Médecins Sans Frontières condemned for ‘profiting from exploitative images’
Other images include a portrait of a west African boy crying while suffering from cholera at an MSF clinic, available as a fine-art canvas wall print.
The letter comes after MSF, which provides medical services to people in developing countries and conflict zones, removed two photos of a teenage rape survivor from the Democratic Republic of the Congo from its website, following criticism that the images were unethical and racist.
(...)
Zahid, a former MSF worker in Karachi, Pakistan, added: “The whole business model of MSF is based on selling human misery, which is a part of its colonial heritage. As long as this business model remains the same, we will continue to steal the dignity from patients in the name of funding operations.”
David Batty for the Guardian.

MSF International President responds to photo ethics concerns
This incident has revealed inadequacies in our guidelines on the gathering and use of images, and inconsistencies in how those are implemented across MSF. We are working to remedy this problem and are grateful to those who have raised it.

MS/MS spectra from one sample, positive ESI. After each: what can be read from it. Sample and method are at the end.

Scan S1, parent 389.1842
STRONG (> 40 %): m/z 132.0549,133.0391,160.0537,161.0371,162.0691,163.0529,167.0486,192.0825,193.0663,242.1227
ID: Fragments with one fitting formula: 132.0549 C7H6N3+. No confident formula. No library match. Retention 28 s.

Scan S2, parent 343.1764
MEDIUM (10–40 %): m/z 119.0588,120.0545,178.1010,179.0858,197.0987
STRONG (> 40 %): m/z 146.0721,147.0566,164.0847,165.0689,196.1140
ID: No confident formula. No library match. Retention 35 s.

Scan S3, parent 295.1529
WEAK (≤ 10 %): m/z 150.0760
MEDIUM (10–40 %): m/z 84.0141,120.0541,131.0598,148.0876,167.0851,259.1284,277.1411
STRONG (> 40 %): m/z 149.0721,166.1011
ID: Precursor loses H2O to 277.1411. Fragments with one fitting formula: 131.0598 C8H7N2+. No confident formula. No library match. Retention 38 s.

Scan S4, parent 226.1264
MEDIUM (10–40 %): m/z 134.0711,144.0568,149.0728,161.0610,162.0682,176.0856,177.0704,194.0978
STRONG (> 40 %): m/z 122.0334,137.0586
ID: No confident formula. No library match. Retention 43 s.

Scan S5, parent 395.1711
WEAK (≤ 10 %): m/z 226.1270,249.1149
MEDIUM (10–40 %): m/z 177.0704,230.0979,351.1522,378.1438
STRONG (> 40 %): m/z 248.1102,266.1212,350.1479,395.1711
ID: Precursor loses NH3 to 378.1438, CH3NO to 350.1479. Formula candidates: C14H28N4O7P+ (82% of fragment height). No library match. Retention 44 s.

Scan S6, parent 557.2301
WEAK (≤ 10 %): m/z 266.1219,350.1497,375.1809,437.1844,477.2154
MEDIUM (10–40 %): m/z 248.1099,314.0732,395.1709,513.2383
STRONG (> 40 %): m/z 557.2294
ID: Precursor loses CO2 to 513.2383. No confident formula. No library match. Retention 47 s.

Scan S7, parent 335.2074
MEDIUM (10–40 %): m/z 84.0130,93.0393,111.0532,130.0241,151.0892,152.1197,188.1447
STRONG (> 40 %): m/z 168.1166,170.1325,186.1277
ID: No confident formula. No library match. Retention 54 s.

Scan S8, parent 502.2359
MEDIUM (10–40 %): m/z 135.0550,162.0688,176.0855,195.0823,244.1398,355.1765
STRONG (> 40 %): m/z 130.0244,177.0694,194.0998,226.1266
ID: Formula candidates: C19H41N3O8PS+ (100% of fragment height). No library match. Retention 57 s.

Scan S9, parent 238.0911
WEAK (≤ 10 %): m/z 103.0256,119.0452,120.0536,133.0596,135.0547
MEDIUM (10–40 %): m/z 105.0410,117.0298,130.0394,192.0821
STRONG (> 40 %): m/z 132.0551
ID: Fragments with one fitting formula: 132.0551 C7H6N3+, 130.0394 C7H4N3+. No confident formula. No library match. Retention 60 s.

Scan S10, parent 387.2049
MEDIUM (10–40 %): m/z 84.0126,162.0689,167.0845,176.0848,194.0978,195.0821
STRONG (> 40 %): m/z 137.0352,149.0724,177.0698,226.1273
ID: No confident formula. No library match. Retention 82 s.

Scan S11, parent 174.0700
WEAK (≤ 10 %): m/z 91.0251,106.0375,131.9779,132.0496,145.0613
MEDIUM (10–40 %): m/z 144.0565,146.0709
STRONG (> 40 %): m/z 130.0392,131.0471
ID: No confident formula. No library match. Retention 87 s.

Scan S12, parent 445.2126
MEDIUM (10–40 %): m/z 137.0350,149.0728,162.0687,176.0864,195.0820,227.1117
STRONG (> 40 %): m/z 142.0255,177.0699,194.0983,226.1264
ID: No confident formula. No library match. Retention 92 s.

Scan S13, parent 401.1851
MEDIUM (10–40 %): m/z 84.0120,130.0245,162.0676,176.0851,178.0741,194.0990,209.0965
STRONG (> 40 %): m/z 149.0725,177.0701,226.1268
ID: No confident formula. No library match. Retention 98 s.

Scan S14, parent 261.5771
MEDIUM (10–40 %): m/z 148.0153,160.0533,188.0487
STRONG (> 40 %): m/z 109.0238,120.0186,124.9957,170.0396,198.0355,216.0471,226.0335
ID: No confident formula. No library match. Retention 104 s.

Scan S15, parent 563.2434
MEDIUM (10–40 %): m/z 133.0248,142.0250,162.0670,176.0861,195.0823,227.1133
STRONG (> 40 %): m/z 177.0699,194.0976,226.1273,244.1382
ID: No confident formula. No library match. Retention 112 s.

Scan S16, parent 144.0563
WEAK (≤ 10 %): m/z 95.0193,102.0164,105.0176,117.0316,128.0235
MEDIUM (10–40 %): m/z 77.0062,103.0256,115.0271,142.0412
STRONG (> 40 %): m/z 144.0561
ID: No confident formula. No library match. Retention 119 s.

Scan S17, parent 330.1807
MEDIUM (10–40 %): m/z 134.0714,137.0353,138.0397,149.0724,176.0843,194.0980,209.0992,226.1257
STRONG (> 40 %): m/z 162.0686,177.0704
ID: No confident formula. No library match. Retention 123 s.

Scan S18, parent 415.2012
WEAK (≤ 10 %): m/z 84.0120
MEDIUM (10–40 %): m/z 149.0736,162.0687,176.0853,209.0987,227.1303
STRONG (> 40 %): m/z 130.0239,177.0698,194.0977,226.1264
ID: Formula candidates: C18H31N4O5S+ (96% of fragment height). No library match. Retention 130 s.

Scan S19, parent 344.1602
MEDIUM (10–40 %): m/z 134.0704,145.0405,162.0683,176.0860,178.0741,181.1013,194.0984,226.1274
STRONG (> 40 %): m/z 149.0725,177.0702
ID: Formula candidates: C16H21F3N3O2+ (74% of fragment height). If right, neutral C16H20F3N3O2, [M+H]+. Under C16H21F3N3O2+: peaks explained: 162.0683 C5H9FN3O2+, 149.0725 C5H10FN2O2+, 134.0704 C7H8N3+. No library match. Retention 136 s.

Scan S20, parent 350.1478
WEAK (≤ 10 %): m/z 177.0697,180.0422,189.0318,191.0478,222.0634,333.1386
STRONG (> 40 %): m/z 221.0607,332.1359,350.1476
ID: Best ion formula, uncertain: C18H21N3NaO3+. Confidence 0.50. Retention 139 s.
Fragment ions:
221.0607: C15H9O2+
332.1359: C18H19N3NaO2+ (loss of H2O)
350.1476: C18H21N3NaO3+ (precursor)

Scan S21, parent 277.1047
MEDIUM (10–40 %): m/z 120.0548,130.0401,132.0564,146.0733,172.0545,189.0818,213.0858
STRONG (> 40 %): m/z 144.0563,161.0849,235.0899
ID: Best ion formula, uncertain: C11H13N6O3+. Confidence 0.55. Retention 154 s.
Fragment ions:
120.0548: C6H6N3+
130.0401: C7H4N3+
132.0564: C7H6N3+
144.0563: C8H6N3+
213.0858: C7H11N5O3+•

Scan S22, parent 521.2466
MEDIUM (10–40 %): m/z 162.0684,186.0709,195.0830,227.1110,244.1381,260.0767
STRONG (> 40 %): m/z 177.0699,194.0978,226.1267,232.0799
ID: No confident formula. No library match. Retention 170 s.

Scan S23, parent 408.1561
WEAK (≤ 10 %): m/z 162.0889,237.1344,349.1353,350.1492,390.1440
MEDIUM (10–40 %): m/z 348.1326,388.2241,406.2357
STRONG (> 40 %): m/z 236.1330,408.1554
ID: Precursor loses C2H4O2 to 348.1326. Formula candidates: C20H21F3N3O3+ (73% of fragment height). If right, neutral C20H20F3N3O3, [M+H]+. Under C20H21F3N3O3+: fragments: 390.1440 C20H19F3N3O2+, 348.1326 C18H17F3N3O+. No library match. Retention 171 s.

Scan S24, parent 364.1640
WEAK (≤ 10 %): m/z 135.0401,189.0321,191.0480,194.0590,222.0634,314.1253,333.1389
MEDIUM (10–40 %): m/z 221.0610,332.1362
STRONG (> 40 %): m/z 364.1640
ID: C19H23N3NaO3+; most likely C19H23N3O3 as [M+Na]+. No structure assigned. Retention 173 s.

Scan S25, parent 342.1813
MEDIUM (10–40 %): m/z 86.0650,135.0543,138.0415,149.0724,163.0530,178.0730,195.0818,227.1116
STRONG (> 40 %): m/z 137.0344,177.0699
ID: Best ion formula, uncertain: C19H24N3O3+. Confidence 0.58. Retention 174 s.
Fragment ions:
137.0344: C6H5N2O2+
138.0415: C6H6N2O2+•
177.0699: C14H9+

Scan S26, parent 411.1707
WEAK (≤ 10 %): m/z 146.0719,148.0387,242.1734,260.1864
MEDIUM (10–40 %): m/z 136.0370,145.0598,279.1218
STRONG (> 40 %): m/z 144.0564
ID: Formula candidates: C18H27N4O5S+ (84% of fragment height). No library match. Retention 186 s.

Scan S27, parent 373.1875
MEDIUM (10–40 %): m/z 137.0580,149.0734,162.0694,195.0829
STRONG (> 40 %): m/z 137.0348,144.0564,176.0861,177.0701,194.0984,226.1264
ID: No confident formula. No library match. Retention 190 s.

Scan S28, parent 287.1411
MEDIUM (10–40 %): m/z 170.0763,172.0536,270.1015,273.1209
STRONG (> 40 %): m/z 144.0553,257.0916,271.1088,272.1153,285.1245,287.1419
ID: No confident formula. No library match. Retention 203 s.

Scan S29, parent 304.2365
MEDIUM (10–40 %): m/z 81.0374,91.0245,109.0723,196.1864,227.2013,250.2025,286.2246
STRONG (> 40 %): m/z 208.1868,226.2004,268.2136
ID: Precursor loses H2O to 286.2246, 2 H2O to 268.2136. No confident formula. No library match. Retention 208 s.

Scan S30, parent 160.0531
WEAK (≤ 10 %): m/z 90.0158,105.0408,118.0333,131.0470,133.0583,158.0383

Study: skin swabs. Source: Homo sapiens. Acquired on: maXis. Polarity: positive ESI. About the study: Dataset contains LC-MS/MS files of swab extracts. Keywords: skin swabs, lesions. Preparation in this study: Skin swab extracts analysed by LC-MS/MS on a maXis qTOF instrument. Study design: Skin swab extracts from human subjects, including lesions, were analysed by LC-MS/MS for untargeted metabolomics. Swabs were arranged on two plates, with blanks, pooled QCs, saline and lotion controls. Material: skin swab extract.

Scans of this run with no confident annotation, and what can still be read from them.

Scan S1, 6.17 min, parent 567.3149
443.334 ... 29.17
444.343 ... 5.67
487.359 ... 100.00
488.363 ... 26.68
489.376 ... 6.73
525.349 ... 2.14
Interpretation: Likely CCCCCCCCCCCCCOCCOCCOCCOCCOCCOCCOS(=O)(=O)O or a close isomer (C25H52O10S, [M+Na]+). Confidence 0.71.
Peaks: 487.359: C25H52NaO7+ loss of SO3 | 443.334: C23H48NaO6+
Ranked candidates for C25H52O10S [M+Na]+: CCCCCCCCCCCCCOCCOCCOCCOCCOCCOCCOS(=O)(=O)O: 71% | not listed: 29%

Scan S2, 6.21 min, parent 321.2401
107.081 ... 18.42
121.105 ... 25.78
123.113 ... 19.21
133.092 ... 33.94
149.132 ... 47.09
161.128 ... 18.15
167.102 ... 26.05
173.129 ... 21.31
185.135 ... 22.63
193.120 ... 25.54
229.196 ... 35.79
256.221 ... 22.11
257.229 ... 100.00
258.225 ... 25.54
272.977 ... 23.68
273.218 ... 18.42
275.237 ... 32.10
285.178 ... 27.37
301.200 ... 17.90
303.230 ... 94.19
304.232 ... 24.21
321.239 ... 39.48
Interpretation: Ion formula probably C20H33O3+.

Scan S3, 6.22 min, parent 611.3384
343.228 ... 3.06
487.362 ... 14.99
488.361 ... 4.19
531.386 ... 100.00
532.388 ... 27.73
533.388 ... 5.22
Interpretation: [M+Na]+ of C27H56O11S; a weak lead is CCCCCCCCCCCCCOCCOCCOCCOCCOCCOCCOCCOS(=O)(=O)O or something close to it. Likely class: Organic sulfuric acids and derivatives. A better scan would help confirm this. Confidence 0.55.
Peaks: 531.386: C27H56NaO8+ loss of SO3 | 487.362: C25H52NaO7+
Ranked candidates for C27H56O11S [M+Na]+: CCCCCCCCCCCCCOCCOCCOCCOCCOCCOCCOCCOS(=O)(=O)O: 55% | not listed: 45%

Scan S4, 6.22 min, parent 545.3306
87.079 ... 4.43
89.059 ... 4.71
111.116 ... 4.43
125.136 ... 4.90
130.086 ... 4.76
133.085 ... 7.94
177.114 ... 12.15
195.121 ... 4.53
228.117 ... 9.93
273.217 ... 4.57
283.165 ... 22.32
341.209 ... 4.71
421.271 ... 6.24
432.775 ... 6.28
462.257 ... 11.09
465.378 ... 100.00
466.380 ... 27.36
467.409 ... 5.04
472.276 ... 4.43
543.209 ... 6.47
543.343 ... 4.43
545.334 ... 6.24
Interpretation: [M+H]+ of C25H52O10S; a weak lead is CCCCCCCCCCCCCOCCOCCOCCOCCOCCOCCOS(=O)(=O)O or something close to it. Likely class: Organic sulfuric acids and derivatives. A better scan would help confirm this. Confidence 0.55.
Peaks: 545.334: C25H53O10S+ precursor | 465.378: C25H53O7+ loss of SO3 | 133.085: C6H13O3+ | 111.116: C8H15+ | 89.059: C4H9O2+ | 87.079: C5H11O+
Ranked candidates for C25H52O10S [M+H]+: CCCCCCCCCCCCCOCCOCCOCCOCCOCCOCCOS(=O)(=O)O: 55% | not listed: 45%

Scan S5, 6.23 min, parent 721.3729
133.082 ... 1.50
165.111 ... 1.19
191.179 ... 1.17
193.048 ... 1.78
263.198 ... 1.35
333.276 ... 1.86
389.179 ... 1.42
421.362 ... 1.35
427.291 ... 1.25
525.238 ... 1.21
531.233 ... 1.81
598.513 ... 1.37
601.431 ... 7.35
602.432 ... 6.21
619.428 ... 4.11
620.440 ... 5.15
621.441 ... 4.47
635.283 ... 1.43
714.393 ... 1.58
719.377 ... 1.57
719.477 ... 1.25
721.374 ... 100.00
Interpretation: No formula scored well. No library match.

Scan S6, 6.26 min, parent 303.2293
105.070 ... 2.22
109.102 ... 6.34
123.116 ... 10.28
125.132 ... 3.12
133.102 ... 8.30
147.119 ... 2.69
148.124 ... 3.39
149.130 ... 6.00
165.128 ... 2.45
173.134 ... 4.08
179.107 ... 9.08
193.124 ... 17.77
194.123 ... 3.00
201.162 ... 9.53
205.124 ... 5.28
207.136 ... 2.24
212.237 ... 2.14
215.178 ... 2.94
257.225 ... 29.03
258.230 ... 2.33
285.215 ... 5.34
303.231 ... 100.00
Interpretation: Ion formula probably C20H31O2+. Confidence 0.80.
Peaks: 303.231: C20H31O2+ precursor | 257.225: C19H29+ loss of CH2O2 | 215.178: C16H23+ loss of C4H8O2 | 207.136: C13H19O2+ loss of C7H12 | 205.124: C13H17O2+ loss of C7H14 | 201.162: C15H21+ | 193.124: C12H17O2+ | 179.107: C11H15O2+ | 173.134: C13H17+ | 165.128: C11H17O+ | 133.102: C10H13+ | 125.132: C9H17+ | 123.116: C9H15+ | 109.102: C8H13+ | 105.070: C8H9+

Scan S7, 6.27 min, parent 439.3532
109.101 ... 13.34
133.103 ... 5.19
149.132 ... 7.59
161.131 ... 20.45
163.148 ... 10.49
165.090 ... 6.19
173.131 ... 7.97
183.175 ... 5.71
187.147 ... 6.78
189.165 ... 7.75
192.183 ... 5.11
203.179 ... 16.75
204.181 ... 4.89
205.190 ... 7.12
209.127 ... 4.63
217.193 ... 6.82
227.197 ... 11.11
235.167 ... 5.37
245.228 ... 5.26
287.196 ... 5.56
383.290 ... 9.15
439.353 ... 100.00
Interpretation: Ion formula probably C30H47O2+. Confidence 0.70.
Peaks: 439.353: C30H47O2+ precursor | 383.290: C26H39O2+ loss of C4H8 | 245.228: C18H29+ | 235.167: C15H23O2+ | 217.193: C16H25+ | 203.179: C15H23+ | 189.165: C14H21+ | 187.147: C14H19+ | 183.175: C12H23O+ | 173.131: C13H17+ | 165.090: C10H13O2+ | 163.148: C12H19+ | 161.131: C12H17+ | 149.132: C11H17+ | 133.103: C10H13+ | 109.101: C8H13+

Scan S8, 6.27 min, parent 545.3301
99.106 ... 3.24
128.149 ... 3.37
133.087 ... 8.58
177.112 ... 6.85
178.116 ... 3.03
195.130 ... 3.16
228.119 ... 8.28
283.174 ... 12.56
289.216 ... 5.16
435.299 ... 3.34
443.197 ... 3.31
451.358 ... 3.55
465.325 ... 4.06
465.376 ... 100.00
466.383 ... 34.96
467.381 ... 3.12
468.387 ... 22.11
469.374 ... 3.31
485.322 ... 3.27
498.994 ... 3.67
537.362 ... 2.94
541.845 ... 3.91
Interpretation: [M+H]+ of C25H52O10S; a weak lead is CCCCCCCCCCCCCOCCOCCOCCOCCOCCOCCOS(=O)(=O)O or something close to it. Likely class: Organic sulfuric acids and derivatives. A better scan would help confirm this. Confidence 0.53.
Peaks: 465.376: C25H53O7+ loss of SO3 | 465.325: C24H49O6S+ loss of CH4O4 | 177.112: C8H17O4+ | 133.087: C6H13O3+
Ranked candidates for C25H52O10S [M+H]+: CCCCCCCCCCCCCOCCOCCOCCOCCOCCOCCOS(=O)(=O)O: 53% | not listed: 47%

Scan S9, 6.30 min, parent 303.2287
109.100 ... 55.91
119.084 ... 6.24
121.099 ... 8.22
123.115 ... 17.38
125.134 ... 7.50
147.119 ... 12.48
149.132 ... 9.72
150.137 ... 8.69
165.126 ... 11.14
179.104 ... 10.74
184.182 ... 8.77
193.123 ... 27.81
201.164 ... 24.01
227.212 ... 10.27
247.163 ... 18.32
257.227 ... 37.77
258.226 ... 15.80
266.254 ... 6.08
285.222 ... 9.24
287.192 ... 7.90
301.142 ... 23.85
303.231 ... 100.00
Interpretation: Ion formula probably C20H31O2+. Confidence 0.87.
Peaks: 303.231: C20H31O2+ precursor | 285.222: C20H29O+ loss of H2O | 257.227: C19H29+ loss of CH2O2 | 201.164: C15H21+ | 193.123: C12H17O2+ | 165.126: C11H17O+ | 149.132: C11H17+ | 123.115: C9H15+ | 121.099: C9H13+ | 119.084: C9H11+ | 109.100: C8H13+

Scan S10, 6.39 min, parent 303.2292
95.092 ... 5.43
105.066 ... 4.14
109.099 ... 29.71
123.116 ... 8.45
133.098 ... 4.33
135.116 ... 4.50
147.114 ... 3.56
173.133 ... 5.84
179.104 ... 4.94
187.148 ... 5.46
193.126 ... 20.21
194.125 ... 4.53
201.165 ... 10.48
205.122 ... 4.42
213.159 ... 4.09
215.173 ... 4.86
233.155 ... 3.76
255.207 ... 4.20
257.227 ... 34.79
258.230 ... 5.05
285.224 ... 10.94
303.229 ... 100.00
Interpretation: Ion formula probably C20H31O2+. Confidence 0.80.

As an immediate action, we have added clearer language to our production guidelines to protect minors, defined as anyone under 18. The revised section requires that we change the name and obscure the visual identity of minors who are victims of abuse, exploitation, or who are suffering from a highly stigmatised condition. The rules impose additional restrictions on any content featuring minors. They also clarify that minors cannot provide informed consent on their own.
MSF International's response; the business model of MSF is not selling human misery and reducing the communication of a global organization like MSF to 'colonial heritage' is overlooking some of today's complexities of corporate communications of an organization with 65K staff in a mediatized world. Every large organization needs to review their archived material (as MSF is currently doing) & talk about safeguarding + ethical communication, but a blanket suspicion that humanitarians & their organizations are in this industry to do fundraising on the backs of vulnerable people is not acknowledging the discussions and changes that have been happening.

Millions Dying Globally Because of Unabated Pollution
According to the study, at least nine million deaths were attributable to pollution in 2019, of which 92 percent occurred in low-income and middle-income countries. Of those, 6.67 million were attributable to air pollution.
Water pollution was responsible for another 1.36 million premature deaths, the report also found. Exposure to lead, a heavy metal highly toxic to humans when ingested or inhaled, contributed to 900,000 premature deaths, while toxic occupational hazards followed with 870,000 deaths. The figures are broadly consistent with The Lancet’s previous findings in 2018, concerning evidence of a lack of progress.